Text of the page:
Best of luck with the new horse, exciting times

                                  Comment


                                  • #18
                                    I imported from Holland in May. Horse was freshly gelded and only three so no real work program yet. He was much less broke than reported so we started with ground basics and the usual baby desensitization. We spread his vaccines a few weeks apart so as to not overload him. We turned him out early in the morning in his own paddock to start and when the bugs got to be too much, he came in. He didn’t love being alone in the paddock, but barn manager insisted as the other herds were established. Hind sight 20/20, he needed a friend. Jumped out of his 4 ft. High fenced paddock from a stand still and tore around making friends...more than once. Overall, he slept a lot when he finally got here and settled in like any other horse in a new home.

                                    Comment


                                    • #19
                                      Originally posted by Salo View Post
                                      Ask the seller if the horse is used to paddock or pasture (with other horses). Some horses were kept in stalls during training period or to avoid injuries before they are sold.
                                      What Salo said: find out what horsie had for turnout back home... Our training barn in Germany barely turned out horses at all.
                                      I imported in Dec, so heat wasn't a problem. We did spread out the 'new' vaccinations over a 2-wk period.
                                      I hacked 4-5 days a week, but mostly low-expectations, just to get him moving and thinking.
                                      We monitored turn out carefully, but he adjusted to all-day turnout just fine. A friend's mare though *never* learned to enjoy turnout, and would start pacing the fencelines after about 30 mins. They eventually got her up to half-day turnout, but even 5+ yrs after import she never tolerated more than that.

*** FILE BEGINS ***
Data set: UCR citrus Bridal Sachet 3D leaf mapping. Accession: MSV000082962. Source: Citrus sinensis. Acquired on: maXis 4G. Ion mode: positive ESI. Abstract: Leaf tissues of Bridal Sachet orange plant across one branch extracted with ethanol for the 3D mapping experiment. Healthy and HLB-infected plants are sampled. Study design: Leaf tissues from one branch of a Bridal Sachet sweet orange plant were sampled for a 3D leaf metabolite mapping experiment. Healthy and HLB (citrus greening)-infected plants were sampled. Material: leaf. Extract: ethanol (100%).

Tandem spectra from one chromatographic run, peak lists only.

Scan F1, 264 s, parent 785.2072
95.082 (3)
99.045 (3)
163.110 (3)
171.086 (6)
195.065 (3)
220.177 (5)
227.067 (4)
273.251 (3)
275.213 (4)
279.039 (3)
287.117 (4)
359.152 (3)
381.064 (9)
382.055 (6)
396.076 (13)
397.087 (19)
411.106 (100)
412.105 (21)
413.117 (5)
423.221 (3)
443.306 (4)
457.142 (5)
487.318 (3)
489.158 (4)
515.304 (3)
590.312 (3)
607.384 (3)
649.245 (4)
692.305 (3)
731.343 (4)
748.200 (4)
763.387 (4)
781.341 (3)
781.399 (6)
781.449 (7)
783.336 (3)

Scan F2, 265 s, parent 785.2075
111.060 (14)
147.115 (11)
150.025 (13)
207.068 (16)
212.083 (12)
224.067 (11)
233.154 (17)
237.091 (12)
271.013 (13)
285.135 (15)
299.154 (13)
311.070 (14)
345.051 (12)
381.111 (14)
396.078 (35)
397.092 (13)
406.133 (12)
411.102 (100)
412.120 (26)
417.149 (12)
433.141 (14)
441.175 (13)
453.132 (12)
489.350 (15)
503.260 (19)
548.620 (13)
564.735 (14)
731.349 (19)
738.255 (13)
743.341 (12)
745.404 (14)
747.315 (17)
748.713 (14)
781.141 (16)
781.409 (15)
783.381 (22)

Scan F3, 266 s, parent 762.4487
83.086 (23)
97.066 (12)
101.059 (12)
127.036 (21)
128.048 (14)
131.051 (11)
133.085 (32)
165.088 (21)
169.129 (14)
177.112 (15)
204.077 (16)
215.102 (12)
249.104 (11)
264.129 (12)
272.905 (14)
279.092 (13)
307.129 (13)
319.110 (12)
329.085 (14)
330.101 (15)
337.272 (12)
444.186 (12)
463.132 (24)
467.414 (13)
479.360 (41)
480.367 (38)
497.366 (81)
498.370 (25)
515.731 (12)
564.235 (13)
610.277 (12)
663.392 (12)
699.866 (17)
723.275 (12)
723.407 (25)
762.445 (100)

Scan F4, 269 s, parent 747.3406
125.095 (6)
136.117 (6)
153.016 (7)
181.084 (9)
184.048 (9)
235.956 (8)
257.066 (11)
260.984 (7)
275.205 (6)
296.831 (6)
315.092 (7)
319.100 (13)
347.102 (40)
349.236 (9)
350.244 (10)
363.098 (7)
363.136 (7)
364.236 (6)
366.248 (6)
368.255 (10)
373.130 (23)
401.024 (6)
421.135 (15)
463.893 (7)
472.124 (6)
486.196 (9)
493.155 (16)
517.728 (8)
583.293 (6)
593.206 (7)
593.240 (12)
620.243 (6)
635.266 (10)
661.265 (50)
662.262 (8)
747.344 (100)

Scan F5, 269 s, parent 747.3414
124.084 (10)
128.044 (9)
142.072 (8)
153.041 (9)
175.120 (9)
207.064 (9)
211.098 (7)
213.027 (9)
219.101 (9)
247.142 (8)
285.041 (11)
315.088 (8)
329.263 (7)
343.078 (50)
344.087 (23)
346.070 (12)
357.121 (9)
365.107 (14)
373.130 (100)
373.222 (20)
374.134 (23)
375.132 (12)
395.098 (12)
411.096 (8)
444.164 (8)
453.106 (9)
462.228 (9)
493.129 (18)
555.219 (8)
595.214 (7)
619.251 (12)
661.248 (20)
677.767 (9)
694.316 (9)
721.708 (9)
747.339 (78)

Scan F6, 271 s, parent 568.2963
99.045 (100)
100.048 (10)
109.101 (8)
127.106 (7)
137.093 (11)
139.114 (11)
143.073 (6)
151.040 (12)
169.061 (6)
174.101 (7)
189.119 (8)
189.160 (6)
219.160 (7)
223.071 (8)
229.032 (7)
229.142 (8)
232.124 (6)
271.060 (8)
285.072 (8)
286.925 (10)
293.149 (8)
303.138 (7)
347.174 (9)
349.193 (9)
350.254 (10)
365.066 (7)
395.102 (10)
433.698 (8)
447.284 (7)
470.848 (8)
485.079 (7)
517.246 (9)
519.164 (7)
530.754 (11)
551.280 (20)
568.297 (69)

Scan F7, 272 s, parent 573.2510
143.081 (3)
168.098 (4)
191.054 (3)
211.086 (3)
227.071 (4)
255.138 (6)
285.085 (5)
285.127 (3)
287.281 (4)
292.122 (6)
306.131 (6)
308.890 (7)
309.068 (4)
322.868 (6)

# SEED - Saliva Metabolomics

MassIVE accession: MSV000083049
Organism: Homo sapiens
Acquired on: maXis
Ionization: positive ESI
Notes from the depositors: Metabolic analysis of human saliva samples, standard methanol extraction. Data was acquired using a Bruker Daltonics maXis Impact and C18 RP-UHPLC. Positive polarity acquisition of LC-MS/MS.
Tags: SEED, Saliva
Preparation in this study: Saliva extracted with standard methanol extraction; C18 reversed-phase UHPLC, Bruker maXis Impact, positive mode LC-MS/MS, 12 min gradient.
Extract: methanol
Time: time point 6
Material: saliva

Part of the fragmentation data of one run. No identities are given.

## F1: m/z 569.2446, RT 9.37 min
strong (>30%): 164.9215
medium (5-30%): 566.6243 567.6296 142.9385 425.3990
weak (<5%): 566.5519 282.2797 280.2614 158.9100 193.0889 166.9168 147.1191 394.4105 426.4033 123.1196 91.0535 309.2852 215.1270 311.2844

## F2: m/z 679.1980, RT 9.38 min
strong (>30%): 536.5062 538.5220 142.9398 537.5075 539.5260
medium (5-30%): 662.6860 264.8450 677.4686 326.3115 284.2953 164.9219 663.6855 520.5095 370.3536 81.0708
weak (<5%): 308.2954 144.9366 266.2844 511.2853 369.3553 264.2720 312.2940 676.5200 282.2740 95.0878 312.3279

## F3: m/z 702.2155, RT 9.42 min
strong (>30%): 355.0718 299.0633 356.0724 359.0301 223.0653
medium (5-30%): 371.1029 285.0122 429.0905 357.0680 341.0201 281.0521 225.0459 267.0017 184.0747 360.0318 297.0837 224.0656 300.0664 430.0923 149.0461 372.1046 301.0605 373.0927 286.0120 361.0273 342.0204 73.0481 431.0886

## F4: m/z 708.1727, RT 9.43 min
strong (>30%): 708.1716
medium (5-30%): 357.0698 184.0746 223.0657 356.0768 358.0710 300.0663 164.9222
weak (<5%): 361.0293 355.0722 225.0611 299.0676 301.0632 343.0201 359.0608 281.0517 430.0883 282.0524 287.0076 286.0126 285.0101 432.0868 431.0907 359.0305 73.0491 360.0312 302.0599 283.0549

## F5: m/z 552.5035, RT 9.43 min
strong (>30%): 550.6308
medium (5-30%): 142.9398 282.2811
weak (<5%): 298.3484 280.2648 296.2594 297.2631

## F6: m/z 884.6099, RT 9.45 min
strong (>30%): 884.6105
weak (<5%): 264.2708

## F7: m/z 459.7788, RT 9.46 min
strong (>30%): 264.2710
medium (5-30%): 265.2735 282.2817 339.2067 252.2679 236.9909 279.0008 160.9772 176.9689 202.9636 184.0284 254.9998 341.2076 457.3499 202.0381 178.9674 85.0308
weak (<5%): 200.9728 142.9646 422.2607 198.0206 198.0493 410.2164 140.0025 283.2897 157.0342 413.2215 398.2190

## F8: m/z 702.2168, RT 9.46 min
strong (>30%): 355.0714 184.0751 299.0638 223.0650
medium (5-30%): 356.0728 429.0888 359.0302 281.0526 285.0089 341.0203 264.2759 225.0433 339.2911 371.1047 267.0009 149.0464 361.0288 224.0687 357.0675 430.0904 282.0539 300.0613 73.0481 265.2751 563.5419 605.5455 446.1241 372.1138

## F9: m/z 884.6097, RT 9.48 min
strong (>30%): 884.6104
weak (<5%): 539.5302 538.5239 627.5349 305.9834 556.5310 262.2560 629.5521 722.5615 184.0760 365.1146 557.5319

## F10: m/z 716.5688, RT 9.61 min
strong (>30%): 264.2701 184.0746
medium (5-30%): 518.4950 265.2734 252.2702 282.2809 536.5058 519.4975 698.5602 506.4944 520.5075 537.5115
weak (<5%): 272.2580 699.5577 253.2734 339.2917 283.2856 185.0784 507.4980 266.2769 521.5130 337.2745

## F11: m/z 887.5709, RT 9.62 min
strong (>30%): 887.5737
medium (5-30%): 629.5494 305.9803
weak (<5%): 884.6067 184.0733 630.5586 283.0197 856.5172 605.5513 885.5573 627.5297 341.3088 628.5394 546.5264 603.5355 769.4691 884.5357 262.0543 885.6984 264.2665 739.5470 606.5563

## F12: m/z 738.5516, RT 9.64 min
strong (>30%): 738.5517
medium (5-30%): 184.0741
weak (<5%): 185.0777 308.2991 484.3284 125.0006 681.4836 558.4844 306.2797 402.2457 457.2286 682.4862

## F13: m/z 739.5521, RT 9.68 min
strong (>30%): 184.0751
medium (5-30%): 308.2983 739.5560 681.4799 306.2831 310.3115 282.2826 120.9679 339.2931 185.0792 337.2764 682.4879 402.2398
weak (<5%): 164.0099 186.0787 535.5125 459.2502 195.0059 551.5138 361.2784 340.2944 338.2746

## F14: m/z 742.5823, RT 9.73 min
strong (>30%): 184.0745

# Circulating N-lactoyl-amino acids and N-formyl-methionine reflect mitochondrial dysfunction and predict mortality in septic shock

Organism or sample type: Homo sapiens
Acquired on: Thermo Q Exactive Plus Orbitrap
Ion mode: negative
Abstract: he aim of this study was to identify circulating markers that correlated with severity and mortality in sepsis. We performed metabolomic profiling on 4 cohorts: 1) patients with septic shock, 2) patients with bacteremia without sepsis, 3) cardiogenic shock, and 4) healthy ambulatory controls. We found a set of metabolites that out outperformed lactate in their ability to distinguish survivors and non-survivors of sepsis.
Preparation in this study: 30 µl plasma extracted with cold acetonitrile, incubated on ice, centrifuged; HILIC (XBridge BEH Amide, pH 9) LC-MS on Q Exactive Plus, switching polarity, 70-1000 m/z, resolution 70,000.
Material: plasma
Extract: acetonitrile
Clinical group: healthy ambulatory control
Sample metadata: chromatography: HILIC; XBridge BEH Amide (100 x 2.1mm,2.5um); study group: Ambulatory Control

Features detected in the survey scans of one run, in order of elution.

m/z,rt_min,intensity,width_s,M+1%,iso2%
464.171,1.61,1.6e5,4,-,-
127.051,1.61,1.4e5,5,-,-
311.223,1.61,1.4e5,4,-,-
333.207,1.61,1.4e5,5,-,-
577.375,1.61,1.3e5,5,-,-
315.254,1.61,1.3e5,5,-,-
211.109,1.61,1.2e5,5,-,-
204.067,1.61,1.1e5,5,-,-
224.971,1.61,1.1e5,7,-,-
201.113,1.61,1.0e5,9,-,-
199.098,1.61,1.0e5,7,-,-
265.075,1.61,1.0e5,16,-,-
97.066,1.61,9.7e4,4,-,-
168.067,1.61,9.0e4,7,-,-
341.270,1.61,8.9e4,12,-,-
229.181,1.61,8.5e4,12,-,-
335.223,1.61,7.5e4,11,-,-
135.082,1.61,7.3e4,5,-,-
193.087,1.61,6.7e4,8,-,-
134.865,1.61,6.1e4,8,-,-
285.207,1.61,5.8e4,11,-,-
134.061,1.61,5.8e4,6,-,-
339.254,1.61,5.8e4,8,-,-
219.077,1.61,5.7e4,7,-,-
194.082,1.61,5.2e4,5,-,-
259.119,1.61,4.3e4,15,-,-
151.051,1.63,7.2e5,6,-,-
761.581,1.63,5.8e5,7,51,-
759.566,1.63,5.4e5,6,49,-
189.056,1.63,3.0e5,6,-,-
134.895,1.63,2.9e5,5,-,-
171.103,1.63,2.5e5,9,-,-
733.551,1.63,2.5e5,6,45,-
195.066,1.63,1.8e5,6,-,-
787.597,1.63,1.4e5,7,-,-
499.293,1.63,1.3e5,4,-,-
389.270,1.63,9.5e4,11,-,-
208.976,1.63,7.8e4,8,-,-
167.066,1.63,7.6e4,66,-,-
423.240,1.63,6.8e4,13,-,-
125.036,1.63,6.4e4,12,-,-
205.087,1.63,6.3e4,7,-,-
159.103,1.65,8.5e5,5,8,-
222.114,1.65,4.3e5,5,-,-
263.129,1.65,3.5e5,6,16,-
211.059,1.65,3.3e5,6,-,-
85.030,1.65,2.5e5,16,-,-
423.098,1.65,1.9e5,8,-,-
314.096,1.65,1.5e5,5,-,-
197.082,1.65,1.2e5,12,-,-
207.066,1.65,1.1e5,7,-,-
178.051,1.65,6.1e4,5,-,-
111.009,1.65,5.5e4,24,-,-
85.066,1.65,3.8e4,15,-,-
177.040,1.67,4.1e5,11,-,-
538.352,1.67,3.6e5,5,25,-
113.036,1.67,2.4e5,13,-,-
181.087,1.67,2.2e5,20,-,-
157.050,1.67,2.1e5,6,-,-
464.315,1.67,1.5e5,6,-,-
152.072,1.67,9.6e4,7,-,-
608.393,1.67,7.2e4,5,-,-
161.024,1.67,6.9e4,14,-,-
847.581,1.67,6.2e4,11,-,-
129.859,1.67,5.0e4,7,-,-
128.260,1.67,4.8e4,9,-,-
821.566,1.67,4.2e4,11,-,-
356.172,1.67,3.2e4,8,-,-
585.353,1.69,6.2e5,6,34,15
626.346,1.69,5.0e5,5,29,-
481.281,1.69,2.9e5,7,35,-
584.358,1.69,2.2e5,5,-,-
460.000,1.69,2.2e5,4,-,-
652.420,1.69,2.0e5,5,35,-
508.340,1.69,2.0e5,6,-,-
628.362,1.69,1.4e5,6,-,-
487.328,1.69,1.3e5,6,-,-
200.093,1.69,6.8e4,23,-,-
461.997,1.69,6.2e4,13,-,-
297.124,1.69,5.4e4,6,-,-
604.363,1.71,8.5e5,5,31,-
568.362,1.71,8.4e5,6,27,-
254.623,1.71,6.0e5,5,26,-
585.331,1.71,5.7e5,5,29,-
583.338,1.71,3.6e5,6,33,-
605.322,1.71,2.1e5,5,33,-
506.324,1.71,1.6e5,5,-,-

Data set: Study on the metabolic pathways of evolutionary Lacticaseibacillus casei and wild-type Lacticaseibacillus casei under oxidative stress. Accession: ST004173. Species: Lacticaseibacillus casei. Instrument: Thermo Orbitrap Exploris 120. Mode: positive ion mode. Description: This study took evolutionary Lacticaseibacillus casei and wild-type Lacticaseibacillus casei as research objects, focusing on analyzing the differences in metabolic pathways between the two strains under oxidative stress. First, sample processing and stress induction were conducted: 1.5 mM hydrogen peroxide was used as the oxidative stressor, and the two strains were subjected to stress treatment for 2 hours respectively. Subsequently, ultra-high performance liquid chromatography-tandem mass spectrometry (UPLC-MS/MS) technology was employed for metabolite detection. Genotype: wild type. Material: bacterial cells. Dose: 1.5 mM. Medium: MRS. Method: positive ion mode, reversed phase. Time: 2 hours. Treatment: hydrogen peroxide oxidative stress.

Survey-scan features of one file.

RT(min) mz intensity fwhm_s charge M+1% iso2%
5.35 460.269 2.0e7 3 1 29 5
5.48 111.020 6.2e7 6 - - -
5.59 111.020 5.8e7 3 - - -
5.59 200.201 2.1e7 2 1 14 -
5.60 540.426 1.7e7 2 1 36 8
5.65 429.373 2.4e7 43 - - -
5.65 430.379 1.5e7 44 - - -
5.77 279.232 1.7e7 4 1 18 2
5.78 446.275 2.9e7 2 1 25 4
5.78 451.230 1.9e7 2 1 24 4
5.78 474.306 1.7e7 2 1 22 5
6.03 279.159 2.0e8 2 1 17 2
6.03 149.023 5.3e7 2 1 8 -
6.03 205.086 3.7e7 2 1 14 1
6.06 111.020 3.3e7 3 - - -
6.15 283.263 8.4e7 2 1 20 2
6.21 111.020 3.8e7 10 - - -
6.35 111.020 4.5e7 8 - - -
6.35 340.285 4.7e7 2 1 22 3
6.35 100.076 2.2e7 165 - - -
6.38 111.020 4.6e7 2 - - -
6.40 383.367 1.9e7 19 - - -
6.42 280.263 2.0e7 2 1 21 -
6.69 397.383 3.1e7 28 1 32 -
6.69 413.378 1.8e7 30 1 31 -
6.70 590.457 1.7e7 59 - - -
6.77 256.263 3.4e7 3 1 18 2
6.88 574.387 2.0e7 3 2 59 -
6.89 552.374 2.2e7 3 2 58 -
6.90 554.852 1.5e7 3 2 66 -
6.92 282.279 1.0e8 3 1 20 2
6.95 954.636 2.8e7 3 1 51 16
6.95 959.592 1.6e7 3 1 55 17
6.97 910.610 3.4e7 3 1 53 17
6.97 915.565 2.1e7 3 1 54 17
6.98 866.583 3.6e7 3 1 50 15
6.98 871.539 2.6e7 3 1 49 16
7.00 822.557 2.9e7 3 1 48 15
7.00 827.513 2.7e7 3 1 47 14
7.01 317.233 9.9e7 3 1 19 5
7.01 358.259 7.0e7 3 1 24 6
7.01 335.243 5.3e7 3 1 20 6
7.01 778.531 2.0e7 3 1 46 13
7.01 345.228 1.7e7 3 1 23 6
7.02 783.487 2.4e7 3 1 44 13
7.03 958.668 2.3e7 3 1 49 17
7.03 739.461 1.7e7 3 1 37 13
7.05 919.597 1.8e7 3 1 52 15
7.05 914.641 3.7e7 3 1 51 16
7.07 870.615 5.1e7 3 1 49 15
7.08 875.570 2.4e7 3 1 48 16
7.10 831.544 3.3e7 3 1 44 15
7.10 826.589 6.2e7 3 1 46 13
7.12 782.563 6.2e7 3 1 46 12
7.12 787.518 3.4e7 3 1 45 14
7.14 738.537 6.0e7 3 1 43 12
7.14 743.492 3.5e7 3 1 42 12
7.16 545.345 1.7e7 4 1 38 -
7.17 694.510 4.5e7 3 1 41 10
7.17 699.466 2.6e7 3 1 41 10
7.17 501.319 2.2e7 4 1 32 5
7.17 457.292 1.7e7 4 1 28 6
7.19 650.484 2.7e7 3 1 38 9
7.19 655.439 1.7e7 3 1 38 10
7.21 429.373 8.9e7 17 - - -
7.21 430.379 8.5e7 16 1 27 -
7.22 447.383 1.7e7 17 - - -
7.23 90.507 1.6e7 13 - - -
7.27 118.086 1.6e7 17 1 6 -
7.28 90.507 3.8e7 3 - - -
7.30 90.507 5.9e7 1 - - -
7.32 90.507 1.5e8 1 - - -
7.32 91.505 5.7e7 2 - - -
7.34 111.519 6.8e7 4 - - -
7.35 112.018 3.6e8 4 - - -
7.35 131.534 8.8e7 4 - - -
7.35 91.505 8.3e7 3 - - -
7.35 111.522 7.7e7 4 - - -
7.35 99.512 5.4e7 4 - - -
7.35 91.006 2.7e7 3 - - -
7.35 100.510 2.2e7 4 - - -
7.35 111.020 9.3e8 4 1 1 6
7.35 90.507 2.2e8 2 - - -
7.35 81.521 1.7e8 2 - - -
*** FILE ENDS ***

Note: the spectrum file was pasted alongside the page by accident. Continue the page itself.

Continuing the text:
Also, what Morgan said. Most of the European horses I rode (and there were a lot) were MUCH less broke than their video suggested. With mine (owned 5 German horses over the years) I pretty much rode them like 3yos, practically restarting them to build a foundation, relaxation, and self carriage.

                                      Good luck with your new horse. Have fun!
                                      A good man can make you feel sexy, strong, and able to take on the world.... oh, sorry.... that's wine...wine does that...

                                      http://elementfarm.blogspot.com/

                                      Comment


                                      • #20
                                        Rabies! ASAP!
                                        I was at a barn years ago when an import that was not vaccinated developed rabies (from a bat, they said--not sure they figured that out or were guessing).
                                        Horse was put down, and everyone in the barn--owner, owner's young child, vet, workers, anyone in contact with the horse, had to undergo the rabies series.
                                        There were rumors of legal implications, as rabies vaccination of animals is mandatory, but story was hushed up for the rest of us.

                                        Comment